A Stoic Response to Beauty


A Stoic Response to Beauty “To see the world in a grain of sand, and heaven in a wild flower; hold infinity in the palm of your hand, and eternity in an hour.” — William Blake, ‘Auguries of Innocence’ The Stoics aren’t exactly famous for their ideas about beauty, and it is easy to understand why. Being champions of reason (all hail), the Stoics would seem to have little interest in a discipline as subjective and emotionally charged as aesthetics. Contrary to popular belief, however, the Stoics did hold well-formed ideas about beauty, even going so far as to regard everything that is good as beautiful. While the bulk of Stoic material about beauty has been lost to the dustbin of history, much of it can be inferred through their writings about ethics. In several Stoic-inspired texts, aesthetic language is often deployed to make a point, particularly in the heat of a moral argument. To kalon, for example, frequently crops up in the writings of Aristotle and Cicero, a Greek term which roughly translates to beautiful, honorable and noble. Nevertheless, the most explicit Stoic definition of beauty comes from the fragmentary works of Chrysippus, the third school of the Stoa, who defined it as “a summetria of parts with each other and with a whole.” As Galen, a physician to Marcus Aurelius, records: “Chrysippus… holds beauty does not consist in the elements of the body (in themselves) but in the harmonious proportion of the parts. The proportion of one finger to another, of all fingers to the rest of the hand, of the rest of the hand to the wrist, and of these to the forearm, and of the forearm to the whole arm, and in short, everything to everything else.” (De Placitis Hippocratis et Platonis, V.448)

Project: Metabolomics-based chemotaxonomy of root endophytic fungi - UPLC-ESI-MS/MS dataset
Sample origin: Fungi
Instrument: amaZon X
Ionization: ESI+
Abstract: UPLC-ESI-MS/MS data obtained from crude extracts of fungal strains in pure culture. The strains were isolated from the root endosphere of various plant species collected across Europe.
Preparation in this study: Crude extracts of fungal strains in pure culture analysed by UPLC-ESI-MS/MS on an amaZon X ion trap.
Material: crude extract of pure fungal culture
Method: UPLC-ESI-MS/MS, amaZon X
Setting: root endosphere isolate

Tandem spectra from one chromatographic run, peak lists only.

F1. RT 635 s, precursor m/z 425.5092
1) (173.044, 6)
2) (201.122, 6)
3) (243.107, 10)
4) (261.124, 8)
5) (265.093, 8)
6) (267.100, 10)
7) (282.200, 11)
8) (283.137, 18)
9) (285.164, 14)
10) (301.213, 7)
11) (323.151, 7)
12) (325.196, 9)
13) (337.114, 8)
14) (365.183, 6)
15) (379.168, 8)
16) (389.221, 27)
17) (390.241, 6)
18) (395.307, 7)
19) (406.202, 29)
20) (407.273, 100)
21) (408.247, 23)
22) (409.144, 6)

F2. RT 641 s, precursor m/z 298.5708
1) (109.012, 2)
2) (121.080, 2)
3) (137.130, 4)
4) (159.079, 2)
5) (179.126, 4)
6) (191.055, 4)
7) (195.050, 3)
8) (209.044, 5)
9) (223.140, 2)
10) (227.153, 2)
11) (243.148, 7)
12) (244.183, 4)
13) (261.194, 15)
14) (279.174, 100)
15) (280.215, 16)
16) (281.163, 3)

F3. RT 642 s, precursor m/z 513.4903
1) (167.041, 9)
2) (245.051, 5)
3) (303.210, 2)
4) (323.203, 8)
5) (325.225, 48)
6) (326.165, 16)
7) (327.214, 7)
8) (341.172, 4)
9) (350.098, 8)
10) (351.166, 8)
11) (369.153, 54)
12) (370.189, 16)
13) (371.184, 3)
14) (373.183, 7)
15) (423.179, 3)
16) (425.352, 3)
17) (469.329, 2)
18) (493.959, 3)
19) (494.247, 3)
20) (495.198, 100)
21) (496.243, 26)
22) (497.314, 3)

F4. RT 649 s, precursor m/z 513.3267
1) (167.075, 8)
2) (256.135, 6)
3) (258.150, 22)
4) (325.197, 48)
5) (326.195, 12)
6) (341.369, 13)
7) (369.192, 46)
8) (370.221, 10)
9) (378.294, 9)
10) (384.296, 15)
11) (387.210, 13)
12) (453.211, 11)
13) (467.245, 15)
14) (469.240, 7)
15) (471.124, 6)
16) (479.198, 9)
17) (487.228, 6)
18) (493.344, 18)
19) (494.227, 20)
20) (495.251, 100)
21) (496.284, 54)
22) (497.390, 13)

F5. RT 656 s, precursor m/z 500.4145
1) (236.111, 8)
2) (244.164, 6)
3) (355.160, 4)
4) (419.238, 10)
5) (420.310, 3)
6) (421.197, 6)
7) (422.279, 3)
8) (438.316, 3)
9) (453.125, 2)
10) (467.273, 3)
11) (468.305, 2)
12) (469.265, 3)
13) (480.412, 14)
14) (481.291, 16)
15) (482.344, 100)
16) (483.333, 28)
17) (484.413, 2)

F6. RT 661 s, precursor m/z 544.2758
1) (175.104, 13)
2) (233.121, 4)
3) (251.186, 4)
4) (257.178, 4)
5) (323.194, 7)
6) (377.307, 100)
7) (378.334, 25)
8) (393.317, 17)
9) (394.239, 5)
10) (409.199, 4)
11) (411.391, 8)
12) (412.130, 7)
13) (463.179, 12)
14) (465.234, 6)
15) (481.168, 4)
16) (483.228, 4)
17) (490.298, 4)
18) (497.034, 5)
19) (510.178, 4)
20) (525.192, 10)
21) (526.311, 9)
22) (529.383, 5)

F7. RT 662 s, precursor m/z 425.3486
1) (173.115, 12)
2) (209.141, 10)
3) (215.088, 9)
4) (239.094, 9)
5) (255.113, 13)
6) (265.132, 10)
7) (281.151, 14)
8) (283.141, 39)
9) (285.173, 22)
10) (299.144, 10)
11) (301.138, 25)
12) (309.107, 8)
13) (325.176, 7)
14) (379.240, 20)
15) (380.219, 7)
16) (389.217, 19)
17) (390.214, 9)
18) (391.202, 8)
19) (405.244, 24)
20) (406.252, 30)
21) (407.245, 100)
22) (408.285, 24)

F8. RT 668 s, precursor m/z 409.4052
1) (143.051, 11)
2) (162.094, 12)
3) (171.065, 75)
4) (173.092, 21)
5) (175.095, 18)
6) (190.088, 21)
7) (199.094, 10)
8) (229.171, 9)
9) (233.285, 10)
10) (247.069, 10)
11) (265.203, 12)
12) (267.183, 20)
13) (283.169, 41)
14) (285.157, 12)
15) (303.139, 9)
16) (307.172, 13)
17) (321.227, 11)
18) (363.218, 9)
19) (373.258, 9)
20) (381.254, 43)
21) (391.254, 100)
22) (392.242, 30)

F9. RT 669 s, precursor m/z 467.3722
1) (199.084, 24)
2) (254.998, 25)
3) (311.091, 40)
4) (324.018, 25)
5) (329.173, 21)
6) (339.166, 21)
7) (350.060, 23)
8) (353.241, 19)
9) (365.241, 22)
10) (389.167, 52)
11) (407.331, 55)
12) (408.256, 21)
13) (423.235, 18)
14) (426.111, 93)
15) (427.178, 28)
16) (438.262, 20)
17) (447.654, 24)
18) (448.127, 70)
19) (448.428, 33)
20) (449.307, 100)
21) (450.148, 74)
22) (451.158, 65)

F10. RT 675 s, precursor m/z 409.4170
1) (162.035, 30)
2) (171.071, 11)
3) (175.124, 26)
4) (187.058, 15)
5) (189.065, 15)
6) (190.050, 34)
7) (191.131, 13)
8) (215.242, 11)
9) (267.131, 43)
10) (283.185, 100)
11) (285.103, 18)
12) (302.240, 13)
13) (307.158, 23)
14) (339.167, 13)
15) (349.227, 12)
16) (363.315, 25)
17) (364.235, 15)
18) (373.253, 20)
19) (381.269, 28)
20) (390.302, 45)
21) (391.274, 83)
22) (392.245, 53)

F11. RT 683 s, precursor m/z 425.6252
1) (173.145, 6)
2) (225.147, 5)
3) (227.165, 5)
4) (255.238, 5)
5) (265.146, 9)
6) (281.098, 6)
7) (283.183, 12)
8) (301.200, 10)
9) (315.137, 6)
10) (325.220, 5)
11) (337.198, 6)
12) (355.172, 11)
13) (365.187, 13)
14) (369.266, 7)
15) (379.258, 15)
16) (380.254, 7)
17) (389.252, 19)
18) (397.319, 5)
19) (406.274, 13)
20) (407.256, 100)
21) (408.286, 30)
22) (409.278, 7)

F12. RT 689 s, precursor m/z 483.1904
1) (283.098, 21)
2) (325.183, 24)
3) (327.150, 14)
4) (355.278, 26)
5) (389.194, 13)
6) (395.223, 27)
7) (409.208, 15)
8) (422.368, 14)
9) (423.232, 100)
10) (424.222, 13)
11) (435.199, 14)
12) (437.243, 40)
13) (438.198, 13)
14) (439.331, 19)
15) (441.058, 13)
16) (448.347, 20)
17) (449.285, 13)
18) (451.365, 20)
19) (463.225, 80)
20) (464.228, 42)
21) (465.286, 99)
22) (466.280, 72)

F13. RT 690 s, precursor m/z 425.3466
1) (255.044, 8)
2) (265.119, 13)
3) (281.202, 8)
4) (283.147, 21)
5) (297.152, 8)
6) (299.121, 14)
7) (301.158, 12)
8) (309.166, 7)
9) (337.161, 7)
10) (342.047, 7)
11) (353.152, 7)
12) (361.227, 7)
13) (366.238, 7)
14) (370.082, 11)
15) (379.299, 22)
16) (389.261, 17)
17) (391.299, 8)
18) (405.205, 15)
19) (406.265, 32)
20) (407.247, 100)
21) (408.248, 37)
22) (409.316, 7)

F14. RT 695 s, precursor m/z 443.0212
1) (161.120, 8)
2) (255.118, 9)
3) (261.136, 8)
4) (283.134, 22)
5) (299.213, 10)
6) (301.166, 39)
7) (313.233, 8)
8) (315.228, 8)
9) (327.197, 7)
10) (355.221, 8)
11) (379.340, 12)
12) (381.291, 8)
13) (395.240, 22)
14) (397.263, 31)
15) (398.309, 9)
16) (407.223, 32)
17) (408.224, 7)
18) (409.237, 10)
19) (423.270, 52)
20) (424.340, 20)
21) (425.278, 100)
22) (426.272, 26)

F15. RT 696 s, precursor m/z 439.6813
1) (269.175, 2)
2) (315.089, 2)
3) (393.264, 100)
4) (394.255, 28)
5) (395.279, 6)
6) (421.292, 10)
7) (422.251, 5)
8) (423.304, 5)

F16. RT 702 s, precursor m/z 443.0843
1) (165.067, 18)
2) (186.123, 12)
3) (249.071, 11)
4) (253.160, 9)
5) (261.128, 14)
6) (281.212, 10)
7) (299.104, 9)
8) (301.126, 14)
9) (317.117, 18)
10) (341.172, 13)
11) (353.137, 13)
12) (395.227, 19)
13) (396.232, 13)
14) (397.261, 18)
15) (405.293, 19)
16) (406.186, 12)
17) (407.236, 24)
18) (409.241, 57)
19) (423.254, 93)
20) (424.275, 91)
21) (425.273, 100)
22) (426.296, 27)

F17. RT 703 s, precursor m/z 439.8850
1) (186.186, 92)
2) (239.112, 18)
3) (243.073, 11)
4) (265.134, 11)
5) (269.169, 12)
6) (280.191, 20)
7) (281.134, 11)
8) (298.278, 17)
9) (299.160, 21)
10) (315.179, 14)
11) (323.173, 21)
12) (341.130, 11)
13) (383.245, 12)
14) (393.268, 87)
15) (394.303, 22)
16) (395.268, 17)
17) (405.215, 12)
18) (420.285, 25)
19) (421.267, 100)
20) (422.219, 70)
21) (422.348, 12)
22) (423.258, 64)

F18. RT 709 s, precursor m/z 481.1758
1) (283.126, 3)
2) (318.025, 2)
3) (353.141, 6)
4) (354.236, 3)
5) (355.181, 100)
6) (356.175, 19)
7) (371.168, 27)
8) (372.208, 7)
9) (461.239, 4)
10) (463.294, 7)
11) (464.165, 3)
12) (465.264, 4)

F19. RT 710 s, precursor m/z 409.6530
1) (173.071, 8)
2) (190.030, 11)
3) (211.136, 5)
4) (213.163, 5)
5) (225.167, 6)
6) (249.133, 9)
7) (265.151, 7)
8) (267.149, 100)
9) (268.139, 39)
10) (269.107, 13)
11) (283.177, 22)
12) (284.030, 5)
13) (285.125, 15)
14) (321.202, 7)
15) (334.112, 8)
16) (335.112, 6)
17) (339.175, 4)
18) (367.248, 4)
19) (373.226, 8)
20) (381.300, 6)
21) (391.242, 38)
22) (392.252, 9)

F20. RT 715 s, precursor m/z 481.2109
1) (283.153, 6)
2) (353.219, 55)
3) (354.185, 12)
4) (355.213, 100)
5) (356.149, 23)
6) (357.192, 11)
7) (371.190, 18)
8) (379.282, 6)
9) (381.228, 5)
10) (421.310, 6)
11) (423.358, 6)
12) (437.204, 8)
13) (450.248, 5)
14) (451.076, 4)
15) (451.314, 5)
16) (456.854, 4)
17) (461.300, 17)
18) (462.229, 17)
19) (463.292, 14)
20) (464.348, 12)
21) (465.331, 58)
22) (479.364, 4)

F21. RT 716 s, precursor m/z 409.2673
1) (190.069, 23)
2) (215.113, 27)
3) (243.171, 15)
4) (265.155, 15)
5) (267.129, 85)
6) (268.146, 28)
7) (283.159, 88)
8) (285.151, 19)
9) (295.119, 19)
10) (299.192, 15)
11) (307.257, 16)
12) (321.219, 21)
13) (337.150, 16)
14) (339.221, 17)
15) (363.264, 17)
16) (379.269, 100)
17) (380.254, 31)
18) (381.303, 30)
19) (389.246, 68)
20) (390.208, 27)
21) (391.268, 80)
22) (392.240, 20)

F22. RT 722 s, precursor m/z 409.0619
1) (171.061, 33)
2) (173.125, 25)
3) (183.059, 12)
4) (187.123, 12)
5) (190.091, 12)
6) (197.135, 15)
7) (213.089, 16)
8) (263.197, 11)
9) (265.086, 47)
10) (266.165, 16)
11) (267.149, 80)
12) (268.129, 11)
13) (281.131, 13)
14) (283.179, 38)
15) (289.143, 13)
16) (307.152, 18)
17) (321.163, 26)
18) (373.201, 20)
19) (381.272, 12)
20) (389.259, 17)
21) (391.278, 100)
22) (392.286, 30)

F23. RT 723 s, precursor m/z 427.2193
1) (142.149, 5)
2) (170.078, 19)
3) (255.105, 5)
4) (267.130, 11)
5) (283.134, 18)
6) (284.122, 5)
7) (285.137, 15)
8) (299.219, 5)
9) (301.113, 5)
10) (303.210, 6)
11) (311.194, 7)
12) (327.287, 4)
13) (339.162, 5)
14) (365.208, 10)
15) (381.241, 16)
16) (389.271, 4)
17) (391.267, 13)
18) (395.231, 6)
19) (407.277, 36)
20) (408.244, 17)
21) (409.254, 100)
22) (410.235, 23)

A Stoic Response to Beauty